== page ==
African Americans have lost untold acres of farmland over the last century

Driving the long, flat roads of Hilton Head island is hypnotic. One bike-rental shop blends into another; countless villa-style office complexes advertise real-estate agents and banks. Tourists meander to their cars wearing all white, carrying brightly colored smoothies. Rows of palm trees wave slowly over the crawling traffic. A waterfront hotel looms on the horizon.… » Read More

Media Partner
This Story’s Impact
  • 1.3 Million Monthly Readership
    The Nation

Terror in the Heartland

On October 11, 2016, less than a month before Election Day, police in Liberal, Kansas, sat in their cruisers outside G&G Home Center, waiting for Curtis Allen to emerge. The mobile home dealership where Allen worked was nothing more than a prefab trailer hauled onto a patch of scrub grass along a remote stretch of… » Read More

Media Partner
This Story’s Impact
  • 4.7 Million Monthly Reach
    The New Republic

Bears Ears Monument Is A Win For Tribal Food Sovereignty. Will Trump Undo It?

Seven years ago, the Navajo tribal council in southeastern Utah started mapping the secret sites where medicine men and women forage for healing plants and native people source wild foods. They wanted to make a case for protecting the landscape known as Bears Ears, a place not only sacred to their tribe, but to many other… » Read More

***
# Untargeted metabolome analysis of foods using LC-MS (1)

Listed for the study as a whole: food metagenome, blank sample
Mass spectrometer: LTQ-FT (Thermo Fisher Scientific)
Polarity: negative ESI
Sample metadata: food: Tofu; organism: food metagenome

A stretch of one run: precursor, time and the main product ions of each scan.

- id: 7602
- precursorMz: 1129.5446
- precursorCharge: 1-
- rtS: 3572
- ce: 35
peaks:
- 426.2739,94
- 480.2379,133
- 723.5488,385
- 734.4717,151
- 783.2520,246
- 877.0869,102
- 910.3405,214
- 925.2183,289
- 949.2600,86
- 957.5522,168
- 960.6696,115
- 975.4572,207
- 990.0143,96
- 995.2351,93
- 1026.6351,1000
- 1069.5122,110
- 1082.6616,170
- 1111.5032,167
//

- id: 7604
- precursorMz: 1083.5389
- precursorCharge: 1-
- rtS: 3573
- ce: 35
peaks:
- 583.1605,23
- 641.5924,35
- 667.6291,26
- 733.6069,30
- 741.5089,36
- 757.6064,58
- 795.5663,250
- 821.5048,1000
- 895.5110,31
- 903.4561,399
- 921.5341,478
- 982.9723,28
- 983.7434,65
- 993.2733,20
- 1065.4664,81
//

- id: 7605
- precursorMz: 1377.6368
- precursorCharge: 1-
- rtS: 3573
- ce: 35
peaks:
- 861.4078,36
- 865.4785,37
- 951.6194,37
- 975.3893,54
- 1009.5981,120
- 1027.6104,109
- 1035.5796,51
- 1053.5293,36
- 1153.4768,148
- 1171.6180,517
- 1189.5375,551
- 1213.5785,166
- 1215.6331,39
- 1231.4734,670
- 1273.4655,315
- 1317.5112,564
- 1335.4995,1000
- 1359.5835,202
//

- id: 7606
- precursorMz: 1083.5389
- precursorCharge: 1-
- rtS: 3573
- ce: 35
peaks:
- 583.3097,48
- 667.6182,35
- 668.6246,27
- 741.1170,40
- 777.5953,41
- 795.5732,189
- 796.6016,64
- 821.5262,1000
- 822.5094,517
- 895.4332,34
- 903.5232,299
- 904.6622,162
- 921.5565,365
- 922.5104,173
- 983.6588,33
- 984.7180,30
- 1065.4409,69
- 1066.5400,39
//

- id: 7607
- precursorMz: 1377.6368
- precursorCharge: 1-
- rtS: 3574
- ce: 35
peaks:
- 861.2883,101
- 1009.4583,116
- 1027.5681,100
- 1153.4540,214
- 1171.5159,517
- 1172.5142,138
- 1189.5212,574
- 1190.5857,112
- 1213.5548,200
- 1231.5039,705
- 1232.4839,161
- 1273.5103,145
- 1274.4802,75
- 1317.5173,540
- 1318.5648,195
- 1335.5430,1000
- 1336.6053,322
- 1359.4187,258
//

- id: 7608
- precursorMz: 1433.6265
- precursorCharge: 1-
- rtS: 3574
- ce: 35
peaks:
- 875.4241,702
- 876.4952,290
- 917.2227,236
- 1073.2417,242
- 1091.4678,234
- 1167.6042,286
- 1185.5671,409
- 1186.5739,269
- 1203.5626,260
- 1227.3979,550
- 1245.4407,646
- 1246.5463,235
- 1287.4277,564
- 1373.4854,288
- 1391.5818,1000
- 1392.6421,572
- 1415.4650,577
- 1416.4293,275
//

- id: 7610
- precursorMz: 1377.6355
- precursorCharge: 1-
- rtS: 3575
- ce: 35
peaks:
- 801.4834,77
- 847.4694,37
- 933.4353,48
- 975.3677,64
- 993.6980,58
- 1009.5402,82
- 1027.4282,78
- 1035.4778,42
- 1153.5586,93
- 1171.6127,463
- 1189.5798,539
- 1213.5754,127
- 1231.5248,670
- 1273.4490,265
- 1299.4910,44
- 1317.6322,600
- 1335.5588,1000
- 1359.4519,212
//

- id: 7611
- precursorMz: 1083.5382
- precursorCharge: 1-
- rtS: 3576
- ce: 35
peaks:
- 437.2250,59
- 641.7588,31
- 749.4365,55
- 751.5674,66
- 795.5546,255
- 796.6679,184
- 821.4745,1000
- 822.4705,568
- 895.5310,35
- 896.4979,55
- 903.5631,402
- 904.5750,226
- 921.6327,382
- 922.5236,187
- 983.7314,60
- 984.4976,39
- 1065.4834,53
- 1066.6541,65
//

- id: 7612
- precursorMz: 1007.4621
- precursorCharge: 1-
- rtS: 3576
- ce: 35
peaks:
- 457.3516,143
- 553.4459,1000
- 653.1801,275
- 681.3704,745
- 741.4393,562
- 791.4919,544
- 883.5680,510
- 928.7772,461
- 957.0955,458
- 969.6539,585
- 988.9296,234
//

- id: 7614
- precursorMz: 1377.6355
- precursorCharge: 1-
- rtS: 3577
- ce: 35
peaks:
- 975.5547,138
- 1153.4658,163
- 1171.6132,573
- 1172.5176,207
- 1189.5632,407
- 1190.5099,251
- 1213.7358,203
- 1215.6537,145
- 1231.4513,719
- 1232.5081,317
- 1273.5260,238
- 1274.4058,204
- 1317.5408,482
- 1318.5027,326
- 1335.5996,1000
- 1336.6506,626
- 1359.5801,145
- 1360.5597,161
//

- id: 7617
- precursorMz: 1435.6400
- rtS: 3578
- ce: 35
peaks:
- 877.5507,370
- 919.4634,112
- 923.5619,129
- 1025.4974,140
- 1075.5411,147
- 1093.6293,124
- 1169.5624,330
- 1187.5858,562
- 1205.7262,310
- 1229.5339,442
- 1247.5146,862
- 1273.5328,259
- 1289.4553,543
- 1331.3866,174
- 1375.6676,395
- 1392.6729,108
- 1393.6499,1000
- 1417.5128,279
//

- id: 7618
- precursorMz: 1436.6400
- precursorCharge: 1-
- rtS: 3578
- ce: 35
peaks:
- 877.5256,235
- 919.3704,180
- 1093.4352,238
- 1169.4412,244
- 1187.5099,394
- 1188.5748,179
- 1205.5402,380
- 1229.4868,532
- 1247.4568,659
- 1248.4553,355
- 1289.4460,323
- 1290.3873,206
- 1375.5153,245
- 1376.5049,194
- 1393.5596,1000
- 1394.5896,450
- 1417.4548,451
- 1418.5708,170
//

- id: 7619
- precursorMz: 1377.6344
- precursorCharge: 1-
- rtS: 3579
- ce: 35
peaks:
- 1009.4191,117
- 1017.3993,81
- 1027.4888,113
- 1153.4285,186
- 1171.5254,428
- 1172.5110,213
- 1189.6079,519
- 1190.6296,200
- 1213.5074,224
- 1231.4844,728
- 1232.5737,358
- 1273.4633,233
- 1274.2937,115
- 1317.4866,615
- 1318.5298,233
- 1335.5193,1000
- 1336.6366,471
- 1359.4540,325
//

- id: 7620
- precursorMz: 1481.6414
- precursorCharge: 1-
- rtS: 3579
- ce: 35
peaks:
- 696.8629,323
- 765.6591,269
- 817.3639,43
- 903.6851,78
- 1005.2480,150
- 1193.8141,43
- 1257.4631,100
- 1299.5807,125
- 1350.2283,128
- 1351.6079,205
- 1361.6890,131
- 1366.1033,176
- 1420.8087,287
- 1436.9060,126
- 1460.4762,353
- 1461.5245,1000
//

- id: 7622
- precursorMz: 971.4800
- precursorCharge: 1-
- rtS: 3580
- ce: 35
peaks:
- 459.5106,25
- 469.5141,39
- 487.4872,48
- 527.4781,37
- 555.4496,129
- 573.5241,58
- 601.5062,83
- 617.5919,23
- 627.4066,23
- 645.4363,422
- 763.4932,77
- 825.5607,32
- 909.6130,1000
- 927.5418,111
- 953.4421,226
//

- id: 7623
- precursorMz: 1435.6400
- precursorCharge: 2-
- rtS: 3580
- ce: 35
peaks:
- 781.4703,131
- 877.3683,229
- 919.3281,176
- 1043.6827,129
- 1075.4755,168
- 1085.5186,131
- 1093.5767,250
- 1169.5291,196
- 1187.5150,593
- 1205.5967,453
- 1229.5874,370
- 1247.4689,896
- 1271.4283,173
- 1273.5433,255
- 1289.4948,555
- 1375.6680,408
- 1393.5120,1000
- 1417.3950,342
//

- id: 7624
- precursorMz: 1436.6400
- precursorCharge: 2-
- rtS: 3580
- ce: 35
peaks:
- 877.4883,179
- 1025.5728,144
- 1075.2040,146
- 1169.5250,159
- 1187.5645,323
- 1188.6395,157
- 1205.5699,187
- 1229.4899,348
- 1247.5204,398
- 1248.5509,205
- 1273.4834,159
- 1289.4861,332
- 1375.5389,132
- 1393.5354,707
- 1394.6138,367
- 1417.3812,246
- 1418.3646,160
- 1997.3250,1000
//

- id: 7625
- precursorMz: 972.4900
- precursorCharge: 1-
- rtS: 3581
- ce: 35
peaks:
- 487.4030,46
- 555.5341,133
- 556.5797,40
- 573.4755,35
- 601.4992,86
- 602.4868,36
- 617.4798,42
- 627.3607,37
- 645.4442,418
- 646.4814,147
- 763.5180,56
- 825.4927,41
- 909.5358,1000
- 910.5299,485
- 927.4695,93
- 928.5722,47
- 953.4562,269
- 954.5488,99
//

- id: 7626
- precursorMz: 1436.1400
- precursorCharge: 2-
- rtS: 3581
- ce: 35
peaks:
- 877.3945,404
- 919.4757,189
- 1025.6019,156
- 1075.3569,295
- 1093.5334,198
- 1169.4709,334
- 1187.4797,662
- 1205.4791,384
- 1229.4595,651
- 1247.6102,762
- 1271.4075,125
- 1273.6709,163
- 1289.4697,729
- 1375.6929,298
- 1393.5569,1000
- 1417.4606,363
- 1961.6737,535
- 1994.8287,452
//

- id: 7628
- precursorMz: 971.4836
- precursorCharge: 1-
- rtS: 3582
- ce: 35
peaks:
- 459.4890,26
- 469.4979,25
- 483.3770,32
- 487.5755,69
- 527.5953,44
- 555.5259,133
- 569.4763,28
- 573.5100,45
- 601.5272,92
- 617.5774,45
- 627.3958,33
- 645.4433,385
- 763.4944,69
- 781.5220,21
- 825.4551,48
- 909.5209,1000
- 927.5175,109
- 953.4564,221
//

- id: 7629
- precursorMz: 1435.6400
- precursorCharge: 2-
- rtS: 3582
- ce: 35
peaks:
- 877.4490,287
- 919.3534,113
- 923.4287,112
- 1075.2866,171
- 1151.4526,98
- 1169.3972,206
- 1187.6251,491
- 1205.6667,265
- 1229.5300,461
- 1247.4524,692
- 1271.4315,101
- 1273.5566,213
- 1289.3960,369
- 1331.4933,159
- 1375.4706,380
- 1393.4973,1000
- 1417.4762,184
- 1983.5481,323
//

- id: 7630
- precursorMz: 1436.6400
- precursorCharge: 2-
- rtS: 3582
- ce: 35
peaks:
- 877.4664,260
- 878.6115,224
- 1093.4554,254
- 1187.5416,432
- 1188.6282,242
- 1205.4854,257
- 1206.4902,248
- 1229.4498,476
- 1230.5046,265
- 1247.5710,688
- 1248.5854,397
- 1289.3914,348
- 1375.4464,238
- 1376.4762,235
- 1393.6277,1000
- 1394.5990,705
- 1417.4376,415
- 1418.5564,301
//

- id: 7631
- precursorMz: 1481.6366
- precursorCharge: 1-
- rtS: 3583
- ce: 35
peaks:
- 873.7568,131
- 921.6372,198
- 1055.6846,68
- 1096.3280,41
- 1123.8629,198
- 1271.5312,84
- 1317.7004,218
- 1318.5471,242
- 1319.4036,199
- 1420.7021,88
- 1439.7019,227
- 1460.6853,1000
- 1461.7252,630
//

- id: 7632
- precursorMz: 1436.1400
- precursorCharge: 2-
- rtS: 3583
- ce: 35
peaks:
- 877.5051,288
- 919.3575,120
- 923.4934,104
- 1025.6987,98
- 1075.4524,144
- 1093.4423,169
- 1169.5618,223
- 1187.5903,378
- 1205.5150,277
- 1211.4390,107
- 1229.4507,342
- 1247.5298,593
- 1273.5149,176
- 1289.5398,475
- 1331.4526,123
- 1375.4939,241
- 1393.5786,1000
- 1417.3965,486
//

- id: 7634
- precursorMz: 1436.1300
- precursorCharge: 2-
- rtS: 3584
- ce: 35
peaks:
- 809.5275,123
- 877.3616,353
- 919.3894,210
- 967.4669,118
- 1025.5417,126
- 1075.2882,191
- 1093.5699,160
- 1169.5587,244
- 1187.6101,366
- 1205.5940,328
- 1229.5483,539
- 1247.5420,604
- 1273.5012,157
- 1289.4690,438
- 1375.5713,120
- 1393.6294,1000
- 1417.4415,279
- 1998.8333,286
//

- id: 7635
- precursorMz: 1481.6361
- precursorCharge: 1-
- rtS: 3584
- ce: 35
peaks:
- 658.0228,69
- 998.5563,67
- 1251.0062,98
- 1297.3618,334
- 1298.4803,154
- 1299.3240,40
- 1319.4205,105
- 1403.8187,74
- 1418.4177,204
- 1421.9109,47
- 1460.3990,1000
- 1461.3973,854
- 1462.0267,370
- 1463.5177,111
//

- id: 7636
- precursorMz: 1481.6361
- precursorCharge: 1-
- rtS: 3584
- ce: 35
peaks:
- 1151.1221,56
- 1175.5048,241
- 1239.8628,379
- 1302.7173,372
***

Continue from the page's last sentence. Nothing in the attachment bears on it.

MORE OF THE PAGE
Media Partner
This Story’s Impact
  • 4 Million Monthly Reach
    NPR's The Salt

How a wild berry is helping to protect China’s Giant Pandas and its countryside

In the cool mountains of the Upper Yangtze region, Chinese villagers clamber up dogwood and maple trees to gather what Dr. Oz has called a “miracle anti-aging pill.” The small, red schisandra berry has a peculiar taste — five tastes, in fact, because it’s considered to be at once sweet, sour, salty, bitter and pungent.… » Read More

Media Partner
This Story’s Impact
  • 4 Million Monthly Reach
    NPR's The Salt

Is the United States ready for offshore aquaculture?

Aquaculture

Harlon Pearce walks muck-booted past processors gutting wild drum and red snapper to showcase a half-full new 5,000-square-foot (500-square-meter) freezer he hopes will someday house a fresh boom of marine fish. Harlon’s LA Fish sits just across the railroad tracks from the Louis Armstrong New Orleans International Airport, perfectly positioned to ship fish out of… » Read More

Media Partner
This Story’s Impact
  • 3 Million Monthly Reach
    Ensia